County MSA Scores Improve

NEWARK – Students in third through
eighth grades exceeded the overall state Maryland School Assessment (MSA)
scores in reading and math in 2008, according to preliminary MSA scores
released this week.

“We’re doing better, much
better, in some instances than the state,” said Worcester County Assistant
Superintendent for Instruction Richard Walker.

Individual school information is
not yet available.

Worcester County’s grade-wide
scores are all well over the required yearly progress level and range from 85
percent proficient or advanced in grade 8 math, the lowest number, to 92.5
percent proficient or advanced in grade 3 reading.      

All grade levels tested exceeded
last year’s scores in reading, but only four of six grade levels 2008 math
scores exceeded last year’s marks, with grade four and grade six slipping by
1.3 and 2.3 points respectively.

The Worcester County
school system also saw across-the-board improvements in all ethnic groups in
reading and math.

The achievement gap between
African American and white students narrowed in reading, from a 25.7-point
difference, to a 19.3-point difference, reducing the gap by 6.4 points.

The achievement gap in math
increased by less than one point overall, from a 23.5 point difference, to a
24.4 point difference.

African American students scored
75.5 percent in reading, compared to 83.5 percent for Hispanic students, and
94.8 percent for white students. In math, African American students scored 69.2
percent, Hispanic students scored 90.7 percent, and white students scored 93.6

“We have made progress in each
of our subgroups,” said Walker.
“We have not made as much progress as we would like to have made in these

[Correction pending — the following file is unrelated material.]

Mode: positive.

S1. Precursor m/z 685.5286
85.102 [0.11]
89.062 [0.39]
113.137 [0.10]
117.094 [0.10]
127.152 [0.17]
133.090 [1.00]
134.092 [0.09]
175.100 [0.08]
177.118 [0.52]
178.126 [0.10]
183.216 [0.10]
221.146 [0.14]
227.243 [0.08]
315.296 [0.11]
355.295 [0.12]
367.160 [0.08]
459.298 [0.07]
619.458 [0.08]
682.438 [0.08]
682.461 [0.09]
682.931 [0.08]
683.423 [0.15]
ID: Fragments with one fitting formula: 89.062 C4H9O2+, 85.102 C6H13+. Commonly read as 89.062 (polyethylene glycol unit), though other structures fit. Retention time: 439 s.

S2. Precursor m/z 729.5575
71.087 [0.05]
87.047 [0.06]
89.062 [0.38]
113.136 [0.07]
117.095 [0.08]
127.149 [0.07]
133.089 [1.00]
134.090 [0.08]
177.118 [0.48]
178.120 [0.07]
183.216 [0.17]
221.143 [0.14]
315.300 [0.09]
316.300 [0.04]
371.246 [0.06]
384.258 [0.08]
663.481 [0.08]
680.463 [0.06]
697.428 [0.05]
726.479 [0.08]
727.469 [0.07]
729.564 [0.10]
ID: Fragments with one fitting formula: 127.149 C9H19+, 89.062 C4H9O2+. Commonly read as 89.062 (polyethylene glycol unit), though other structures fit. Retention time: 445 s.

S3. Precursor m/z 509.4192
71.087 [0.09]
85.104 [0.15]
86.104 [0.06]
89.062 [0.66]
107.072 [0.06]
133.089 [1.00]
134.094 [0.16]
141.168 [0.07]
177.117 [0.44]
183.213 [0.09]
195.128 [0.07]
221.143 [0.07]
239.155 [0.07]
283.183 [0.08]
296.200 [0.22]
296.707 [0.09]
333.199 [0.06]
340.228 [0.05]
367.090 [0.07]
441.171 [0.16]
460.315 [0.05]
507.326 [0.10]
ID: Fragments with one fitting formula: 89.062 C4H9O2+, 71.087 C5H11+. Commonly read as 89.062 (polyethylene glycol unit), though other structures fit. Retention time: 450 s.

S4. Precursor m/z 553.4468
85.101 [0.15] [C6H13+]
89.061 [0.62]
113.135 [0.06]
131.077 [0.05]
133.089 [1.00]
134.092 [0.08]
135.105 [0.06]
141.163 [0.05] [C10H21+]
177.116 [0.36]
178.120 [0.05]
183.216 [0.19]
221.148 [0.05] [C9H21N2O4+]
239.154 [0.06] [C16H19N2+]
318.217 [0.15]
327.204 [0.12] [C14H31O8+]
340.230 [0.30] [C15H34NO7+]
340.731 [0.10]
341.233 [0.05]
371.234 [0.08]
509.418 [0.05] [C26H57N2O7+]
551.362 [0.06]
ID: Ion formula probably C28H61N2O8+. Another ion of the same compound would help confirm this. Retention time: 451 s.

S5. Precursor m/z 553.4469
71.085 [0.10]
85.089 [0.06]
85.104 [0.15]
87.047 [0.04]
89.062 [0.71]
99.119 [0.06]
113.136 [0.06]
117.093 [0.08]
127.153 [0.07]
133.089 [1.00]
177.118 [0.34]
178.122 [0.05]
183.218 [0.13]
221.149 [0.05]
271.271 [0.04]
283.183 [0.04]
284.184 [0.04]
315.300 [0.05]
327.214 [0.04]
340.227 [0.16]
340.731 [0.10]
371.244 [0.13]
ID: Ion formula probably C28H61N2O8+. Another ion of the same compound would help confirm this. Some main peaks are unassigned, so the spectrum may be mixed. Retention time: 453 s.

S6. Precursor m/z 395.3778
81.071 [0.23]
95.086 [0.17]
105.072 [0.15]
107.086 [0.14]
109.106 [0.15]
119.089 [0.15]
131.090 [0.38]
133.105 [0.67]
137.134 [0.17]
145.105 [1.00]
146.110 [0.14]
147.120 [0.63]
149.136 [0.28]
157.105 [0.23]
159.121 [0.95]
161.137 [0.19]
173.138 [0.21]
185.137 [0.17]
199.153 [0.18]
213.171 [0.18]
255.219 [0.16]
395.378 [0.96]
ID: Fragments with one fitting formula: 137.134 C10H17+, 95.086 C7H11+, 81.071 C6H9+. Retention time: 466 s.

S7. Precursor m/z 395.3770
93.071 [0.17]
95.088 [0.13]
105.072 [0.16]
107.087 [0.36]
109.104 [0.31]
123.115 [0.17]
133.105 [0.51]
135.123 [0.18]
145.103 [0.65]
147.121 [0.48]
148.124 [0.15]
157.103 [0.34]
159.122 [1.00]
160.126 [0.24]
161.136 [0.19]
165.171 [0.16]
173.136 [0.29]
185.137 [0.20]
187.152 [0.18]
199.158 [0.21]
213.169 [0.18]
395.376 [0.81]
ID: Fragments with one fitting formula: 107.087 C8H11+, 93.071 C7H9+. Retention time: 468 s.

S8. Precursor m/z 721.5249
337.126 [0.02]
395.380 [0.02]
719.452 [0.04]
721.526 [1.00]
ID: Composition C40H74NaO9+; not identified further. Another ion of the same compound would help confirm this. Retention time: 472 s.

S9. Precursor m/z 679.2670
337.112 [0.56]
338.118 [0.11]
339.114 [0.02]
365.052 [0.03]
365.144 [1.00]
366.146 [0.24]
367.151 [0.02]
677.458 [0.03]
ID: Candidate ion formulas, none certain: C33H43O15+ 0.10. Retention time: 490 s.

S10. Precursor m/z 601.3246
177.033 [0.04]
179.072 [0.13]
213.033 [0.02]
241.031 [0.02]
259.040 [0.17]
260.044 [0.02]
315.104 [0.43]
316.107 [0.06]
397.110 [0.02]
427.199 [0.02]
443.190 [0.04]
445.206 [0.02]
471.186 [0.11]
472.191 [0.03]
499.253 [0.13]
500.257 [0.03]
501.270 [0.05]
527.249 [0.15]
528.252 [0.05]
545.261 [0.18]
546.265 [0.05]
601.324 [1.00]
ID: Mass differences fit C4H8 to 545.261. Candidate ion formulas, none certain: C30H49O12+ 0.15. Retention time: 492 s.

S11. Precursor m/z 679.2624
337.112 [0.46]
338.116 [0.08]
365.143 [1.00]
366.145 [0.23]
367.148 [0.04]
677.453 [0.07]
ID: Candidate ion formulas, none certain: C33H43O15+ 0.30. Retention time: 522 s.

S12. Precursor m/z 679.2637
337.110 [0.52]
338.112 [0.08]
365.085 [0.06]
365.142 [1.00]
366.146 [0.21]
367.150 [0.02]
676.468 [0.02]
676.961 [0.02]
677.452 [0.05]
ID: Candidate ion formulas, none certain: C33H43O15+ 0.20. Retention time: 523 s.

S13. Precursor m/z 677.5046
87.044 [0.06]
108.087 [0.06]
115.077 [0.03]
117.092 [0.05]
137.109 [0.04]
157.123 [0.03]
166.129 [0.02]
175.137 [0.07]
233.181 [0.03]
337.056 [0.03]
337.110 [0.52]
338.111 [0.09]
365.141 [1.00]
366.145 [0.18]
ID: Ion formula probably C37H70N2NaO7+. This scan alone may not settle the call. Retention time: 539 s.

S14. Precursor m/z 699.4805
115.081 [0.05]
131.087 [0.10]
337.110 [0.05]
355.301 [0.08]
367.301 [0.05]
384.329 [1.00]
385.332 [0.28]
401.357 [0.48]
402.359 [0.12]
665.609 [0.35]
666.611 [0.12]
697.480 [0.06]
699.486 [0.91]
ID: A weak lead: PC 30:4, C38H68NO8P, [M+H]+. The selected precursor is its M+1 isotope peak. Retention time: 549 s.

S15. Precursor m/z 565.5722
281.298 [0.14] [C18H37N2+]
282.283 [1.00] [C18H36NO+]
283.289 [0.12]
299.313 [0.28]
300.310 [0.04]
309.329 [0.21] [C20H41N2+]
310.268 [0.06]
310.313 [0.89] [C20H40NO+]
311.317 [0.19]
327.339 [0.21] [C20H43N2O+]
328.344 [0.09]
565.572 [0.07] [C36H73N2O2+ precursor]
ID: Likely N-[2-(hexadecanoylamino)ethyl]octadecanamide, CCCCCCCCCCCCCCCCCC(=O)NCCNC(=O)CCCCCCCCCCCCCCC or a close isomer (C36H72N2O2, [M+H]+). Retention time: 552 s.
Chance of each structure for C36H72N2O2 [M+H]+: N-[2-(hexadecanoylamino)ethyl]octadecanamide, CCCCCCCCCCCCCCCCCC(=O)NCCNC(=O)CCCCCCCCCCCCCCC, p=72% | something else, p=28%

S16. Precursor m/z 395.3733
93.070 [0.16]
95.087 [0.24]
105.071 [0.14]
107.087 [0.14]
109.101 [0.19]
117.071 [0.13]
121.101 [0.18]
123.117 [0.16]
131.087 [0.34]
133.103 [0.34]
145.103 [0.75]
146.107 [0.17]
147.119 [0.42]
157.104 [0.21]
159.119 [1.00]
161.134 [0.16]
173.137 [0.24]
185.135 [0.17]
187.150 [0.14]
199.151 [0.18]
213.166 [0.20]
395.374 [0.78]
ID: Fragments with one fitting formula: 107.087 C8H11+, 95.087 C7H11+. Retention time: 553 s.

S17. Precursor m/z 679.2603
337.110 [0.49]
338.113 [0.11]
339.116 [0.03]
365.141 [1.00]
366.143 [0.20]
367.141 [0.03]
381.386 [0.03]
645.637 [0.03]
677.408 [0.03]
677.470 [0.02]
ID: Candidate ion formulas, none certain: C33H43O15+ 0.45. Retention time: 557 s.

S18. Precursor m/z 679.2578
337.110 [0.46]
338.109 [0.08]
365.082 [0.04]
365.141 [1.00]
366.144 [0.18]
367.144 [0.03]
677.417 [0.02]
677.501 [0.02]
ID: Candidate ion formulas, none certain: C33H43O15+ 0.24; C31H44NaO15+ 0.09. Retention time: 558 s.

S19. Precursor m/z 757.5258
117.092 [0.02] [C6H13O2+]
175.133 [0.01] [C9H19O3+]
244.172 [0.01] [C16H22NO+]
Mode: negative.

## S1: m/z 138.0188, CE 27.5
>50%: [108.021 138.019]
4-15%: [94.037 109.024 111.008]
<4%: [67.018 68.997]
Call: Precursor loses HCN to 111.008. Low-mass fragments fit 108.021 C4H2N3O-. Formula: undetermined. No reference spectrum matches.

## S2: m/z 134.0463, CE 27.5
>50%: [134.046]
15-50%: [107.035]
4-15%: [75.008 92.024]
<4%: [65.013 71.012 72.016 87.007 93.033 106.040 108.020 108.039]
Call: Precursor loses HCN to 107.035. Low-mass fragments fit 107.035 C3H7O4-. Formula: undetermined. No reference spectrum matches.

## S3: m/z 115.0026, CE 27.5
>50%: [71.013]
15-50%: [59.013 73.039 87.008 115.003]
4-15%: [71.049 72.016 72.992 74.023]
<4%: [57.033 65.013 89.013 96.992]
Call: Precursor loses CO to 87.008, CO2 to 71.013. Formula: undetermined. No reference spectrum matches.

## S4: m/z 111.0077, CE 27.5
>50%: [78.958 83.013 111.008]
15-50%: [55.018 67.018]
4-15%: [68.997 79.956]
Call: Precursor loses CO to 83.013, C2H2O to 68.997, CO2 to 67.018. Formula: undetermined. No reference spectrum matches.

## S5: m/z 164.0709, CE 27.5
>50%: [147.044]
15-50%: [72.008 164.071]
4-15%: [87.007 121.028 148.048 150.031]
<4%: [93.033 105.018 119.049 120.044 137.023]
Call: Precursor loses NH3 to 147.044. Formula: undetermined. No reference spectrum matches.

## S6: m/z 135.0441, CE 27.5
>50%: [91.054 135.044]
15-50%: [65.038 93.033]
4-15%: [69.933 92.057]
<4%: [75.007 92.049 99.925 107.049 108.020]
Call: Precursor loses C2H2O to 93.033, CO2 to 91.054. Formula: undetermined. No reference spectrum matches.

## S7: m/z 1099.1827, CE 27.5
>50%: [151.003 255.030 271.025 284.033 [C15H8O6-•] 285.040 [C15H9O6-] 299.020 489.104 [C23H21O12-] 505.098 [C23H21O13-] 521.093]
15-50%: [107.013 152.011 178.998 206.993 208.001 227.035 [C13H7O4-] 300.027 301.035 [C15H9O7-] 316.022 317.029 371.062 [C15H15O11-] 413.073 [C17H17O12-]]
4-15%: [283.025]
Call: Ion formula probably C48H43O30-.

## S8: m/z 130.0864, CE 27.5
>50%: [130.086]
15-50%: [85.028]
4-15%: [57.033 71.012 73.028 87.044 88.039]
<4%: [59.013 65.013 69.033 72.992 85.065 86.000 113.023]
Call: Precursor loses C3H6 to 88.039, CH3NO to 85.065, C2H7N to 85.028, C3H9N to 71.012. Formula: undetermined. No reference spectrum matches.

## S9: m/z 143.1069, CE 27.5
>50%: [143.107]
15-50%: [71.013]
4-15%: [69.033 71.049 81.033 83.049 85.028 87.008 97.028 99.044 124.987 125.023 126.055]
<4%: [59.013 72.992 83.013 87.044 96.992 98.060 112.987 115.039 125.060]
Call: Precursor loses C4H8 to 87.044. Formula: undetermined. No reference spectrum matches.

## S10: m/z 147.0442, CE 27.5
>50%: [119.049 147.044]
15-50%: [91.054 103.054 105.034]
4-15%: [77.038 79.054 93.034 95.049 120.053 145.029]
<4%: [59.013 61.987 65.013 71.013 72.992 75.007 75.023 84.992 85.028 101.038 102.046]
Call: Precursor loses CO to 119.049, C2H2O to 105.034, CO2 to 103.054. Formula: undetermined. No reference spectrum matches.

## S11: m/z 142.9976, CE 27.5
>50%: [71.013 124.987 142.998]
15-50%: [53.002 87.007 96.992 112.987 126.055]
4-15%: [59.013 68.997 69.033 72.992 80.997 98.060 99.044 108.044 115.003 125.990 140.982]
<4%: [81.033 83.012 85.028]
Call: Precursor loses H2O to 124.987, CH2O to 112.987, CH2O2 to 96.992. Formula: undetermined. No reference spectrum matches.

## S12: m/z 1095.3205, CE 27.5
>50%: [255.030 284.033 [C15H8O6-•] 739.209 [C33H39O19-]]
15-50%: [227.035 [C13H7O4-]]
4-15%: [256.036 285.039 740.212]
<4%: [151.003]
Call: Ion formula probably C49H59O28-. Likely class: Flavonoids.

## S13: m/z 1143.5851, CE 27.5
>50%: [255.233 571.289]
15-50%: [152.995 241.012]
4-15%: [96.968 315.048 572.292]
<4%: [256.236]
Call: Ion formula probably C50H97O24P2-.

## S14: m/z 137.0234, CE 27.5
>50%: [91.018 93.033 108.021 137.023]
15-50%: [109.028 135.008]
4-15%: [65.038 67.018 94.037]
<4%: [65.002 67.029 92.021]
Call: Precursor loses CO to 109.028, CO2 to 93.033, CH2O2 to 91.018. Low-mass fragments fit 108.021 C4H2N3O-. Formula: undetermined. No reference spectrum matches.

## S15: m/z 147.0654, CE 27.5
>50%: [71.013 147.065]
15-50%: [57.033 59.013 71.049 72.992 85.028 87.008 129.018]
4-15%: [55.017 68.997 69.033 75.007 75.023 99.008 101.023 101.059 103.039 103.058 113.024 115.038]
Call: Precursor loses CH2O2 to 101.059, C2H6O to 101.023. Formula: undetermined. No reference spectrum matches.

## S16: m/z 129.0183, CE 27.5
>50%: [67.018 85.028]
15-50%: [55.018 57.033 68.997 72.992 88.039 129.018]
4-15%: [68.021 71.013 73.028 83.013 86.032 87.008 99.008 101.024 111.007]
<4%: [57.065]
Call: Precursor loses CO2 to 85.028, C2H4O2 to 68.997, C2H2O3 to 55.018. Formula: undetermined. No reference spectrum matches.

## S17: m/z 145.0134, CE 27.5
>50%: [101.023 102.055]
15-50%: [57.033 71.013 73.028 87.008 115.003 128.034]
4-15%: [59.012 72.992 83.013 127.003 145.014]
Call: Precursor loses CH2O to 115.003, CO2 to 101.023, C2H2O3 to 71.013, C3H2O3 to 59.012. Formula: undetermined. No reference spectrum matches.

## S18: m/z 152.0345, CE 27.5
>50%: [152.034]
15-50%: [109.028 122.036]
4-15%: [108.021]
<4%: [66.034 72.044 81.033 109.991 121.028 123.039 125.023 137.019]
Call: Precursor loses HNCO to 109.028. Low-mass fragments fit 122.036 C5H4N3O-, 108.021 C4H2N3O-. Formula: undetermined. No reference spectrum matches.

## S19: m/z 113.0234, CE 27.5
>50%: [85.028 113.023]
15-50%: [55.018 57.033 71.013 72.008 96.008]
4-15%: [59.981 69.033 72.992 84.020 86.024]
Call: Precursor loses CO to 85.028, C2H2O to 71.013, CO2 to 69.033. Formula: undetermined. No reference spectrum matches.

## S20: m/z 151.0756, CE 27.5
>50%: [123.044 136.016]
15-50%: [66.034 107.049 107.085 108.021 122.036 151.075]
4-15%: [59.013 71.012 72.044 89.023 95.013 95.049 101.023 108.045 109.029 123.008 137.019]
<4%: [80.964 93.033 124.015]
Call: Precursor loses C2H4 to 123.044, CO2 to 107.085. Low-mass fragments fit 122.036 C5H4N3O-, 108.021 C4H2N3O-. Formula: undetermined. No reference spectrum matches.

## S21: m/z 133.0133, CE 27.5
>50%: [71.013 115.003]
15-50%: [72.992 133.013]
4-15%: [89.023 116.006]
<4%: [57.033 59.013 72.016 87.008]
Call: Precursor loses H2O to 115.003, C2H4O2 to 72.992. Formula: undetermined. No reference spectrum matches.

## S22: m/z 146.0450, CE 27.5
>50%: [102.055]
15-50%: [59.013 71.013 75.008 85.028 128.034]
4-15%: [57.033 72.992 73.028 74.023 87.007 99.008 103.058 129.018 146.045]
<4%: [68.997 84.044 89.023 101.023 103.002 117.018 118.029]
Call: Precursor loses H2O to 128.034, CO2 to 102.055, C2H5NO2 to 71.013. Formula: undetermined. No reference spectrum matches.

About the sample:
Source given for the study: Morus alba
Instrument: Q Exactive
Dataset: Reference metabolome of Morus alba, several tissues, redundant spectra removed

areas. We are addressing this problem at virtually every level, from early
childhood to parental involvement. We are not moving forward as quickly as we
want but we are moving forward.”

Snow Hill Elementary has
narrowed the gap until it is nearly nonexistent, according to Principal Denise
Shorts, down to one-tenth of a percent difference, through individualized
instruction, learning plans, and after school programs.

“What I’m not satisfied with is
that gap is still there,” said Worcester County Chapter of the NAACP President
Edward Lee, who suggested that the school system look at alternate teaching
methods and sources of learning.  “We’re
going to be talking about that this year.”

“We put very strong focus on
working with teachers on different learning styles,” said testing coordinator
Stephanie Zanich.

 “The largest increase from last year to this
year is in the African American population,” noted Board of Education Vice
President Bob Hulburd.

The school system continues to
realize improvements through individual work with lagging students. Every six
weeks, students in grades 3 through 8, take a benchmark assessment test.
Students who do not do well on the benchmark get individual intervention from
teaching staff.

Maryland schools have until 2014 to
achieve 100 percent proficient or advanced scores on the MSA in reading and
math. Ocean City Elementary School
was honored recently as the first school in the state to achieve 100 percent
proficiency on the MSA.

“We’re very happy we’re hanging
onto performance,” said Walker.

“This was very good news about
the MSAs,” Hulburd said.